On the Internet, it seems like there is no middle ground on the subject of Enya, the Irish "new age" (a label she thinks is imprecise at best) singer. Those who don't like her music are very snarky about it, usually damning her with faint praise ("Yes, she’s sold 80 million copies of her albums, and she's very pretty, but damn, don't all of her albums sound alike?"). Those who love her music love her unconditionally and can't listen to any criticism ("Enya is a goddess; you stink; shut up!"). I'm not sure why someone whose music is so mild and uncontroversial causes such discord among music fans.
I love Enya's music and would buy anything she released, but my emotions about her don't run any higher than they do for any of my other favorite pop musicians (like REM or Joni Mitchell). I understand that her music is not for every taste, and if someone expresses distaste for her, that's fine. And, frankly, critics have a point when they complain that all her albums sound alike: they do. In fact, on her first four albums, even the formatting of tracks is the same; the first song is the title track—typically a lush, slow instrumental—the second song is a poppier, more radio-friendly song and usually the single from the album. Later you'll find a song in Latin or Gaelic (or both), and what one of my old friends calls a "bippity-boppity" song which has a stronger beat than the rest. She has occasionally tried something different—as in "My! My! Time Flies!" on And Winter Came in which she practically rocks out—but the tried and true usually wins out, and with worldwide sales of over 75 million albums, who can blame her?
Though she gets tarred with the New Age brush, I think she's gone past that label, though I'm not sure what other existing genre would fit her (Wikipedia calls her an Irish singer and instrumentalist, which is both correct and unhelpful). New Age has the reputation of being tinkly ethereal music whose main job is to relax its listeners. Enya's music can certainly be relaxing, but it can be powerful and even a little sinister. If I can say one thing about her music with certainty, it's that the lyrics (by Roma Ryan, wife of Enya's producer Nicky Ryan) are unimportant. They tend to be vague meanderings about love and loss (and water) which is fine since the message here is really in the music—the rumbling basses, the crystal clear pianos, the almost tribal percussion, the bells tolling in the distance, and the heavenly choirs of overdubbed Enyas which back up her gentle vocal leads.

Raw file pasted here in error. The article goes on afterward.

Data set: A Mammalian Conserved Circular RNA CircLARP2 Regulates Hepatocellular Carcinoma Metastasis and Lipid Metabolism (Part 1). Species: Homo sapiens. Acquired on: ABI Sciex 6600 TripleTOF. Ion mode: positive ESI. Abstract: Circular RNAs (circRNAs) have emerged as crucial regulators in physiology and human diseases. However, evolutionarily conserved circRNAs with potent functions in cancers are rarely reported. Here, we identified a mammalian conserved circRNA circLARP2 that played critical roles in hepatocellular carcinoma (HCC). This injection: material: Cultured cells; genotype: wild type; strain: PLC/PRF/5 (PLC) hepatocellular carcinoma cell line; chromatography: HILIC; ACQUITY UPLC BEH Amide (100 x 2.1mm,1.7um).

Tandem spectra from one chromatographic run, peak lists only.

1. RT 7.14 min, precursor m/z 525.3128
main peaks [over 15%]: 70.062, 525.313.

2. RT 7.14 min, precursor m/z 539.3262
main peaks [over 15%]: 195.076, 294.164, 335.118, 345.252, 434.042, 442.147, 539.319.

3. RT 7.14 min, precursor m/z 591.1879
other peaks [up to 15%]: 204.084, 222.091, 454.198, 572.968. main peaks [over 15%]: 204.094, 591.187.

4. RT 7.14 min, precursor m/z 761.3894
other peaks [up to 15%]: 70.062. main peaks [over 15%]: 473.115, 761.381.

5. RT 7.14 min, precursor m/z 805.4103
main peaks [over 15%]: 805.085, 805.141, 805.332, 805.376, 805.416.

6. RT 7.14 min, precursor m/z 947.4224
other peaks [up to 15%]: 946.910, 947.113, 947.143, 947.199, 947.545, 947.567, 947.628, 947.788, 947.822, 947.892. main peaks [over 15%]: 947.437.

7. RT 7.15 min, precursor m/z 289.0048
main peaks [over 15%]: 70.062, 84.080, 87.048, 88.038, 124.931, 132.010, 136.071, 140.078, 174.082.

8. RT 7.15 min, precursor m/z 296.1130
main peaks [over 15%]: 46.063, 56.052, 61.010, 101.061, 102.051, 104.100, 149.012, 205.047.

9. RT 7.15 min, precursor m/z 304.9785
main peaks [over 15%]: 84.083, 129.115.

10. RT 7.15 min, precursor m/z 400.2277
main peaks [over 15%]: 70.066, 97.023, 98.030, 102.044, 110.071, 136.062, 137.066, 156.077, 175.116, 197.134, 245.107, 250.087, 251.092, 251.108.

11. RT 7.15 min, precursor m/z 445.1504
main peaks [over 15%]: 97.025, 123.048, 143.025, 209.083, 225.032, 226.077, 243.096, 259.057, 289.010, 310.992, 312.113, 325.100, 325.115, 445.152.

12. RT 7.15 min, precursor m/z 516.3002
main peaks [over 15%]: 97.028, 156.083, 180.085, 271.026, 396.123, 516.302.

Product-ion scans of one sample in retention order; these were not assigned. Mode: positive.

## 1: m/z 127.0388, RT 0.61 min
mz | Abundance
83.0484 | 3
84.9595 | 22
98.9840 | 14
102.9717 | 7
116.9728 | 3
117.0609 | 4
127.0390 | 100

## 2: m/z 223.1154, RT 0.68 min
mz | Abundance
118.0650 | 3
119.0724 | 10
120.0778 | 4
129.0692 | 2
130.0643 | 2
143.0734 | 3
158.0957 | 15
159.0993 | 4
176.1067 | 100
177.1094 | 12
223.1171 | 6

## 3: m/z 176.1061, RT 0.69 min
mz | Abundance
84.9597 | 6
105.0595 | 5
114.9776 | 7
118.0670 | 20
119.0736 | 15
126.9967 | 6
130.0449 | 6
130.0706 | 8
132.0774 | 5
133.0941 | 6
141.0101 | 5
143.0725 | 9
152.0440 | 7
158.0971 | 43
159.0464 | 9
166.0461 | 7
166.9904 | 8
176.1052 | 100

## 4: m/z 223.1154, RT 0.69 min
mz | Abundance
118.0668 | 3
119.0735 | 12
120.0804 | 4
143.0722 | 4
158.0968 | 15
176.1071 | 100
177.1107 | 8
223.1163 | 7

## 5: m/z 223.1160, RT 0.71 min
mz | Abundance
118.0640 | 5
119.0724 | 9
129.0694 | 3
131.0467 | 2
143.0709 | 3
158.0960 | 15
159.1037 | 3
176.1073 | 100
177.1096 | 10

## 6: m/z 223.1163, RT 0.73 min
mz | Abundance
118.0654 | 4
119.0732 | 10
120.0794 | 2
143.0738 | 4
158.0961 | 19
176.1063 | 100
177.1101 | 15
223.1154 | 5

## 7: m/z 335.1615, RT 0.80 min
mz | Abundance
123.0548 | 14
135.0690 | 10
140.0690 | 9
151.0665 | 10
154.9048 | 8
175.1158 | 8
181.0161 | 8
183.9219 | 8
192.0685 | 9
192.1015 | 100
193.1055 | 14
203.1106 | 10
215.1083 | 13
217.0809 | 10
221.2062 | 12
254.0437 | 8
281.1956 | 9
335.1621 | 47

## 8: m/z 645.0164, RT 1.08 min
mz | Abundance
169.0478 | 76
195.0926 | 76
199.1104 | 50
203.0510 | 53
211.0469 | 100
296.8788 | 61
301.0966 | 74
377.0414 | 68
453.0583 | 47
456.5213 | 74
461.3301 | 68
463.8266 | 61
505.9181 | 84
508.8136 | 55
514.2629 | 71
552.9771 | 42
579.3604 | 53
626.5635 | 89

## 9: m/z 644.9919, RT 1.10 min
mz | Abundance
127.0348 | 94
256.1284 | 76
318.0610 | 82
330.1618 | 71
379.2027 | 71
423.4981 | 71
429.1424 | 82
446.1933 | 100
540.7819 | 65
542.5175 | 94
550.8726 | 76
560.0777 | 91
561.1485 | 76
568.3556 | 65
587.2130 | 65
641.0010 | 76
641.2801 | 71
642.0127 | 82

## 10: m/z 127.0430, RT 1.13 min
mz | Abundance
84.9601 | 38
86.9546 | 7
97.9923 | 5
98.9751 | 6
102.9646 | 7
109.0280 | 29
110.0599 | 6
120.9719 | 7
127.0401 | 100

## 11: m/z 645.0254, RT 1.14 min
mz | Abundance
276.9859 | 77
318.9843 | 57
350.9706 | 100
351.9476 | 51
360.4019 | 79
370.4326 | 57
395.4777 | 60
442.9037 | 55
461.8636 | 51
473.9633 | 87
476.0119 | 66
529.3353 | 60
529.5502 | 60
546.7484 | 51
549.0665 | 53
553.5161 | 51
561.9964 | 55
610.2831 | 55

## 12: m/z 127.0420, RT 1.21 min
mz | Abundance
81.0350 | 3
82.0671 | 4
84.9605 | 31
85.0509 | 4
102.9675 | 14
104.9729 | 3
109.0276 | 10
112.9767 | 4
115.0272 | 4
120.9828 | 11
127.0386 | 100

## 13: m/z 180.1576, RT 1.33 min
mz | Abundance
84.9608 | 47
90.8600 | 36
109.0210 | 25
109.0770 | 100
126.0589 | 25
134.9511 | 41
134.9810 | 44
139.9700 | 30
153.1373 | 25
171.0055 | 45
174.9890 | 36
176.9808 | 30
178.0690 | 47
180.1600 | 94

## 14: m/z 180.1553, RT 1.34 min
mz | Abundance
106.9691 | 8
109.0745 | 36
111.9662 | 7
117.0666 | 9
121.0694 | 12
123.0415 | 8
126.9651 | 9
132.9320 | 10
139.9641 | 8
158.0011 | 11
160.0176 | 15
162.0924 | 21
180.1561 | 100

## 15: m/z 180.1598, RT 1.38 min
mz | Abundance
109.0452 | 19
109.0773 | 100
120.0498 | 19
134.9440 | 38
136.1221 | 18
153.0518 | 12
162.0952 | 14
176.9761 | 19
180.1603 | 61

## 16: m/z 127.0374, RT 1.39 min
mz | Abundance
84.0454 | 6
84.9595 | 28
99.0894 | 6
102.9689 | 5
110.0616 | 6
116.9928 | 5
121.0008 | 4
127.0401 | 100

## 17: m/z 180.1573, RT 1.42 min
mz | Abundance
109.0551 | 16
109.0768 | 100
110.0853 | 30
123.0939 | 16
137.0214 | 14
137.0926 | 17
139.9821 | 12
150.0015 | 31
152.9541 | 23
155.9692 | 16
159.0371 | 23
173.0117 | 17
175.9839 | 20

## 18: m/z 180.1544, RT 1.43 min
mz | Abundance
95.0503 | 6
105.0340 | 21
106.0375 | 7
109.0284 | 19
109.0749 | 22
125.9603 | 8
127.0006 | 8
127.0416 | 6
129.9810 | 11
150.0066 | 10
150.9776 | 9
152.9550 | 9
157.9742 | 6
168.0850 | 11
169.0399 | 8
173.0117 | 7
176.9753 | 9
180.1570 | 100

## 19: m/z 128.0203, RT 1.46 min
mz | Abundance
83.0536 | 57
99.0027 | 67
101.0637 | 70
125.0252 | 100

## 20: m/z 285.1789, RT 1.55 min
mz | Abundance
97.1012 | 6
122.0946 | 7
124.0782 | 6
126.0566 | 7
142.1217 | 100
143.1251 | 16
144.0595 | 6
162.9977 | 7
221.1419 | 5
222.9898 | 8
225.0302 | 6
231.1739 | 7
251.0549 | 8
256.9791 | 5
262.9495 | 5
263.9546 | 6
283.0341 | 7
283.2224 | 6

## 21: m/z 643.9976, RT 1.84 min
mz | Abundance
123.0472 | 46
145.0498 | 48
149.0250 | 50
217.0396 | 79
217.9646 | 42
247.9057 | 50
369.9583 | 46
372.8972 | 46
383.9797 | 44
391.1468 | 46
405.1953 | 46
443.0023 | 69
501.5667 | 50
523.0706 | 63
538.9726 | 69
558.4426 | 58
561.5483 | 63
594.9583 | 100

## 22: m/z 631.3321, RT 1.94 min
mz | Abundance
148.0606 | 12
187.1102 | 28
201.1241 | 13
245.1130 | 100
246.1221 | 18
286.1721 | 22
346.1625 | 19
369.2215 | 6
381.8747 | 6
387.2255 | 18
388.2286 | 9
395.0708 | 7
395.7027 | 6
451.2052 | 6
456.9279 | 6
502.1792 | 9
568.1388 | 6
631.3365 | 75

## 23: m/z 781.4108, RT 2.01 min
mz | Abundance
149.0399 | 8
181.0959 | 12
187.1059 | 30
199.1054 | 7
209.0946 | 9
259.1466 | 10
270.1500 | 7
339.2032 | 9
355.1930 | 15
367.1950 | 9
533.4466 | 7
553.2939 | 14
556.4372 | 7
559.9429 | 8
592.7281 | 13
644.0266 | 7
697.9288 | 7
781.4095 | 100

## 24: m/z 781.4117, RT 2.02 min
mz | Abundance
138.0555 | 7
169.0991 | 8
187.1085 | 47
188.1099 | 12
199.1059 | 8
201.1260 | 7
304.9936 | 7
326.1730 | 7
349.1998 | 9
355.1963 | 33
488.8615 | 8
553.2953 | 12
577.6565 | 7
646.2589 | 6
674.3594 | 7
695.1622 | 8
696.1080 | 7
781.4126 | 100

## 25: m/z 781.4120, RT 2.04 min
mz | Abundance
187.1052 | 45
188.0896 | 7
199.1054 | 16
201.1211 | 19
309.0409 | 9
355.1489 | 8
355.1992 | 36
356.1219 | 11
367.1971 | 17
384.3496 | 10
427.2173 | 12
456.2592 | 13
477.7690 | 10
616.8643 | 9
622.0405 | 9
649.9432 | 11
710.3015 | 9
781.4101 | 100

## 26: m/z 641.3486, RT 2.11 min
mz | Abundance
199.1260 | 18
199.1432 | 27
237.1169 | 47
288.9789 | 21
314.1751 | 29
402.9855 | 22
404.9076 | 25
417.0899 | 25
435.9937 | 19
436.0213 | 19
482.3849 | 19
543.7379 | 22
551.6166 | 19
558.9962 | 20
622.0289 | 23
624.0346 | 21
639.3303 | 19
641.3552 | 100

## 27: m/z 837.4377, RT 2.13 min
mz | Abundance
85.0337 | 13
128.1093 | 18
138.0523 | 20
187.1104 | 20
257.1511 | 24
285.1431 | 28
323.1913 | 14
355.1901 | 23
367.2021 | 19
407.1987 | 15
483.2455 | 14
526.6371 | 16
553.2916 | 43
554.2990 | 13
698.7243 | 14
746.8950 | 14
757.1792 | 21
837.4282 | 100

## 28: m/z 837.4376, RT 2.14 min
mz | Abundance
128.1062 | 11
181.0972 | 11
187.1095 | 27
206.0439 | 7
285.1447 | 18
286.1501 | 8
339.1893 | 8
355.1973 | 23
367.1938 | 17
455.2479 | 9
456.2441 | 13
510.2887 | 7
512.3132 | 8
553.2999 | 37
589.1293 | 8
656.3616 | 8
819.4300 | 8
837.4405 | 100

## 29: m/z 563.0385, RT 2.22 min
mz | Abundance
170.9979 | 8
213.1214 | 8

The fact that most of the music is produced by synthesizers seems to bother some critics, but honestly, the music rarely sounds as artificial as electronic music can sound. If you didn't know better, you might easily assume that Enya and the Ryans had a full orchestra at their beck and call. The relaxation element might be more accurately called meditative or ruminative, as the music is rarely as surface-smooth as the music on relaxation CDs. It's a bit cliché now, but there is something almost ancient sounding about Enya's music, and having some songs in other languages adds to that feel. (She has done a few songs in Loxian, a language that Roma Ryan made up; yes, it's silly, but when I listen to those songs, I just imagine she's singing Latin.)
Her new album, Dark Sky Island, will change no one's mind. There is one immediate difference: the title song is not the first song. But otherwise, the basic formula is the same: nebulous lyrics about love and loss ("I Could Never Say Goodbye"), a song in Latin ("Astra et Luna"), instrumentals, a couple of sets of lyrics in Loxian, and some experiments with rhythm ("Echoes in Rain," "Diamonds on the Water"—which contains what sounds like woodblock percussion that I found charming on the first listen, irritating on the third). And I'm not complaining. There is something about Enya's music that feels mysterious and profound, and, for me at least, its novelty has not worn off after all these years, partly because no one else is doing it and partly because she does it so well.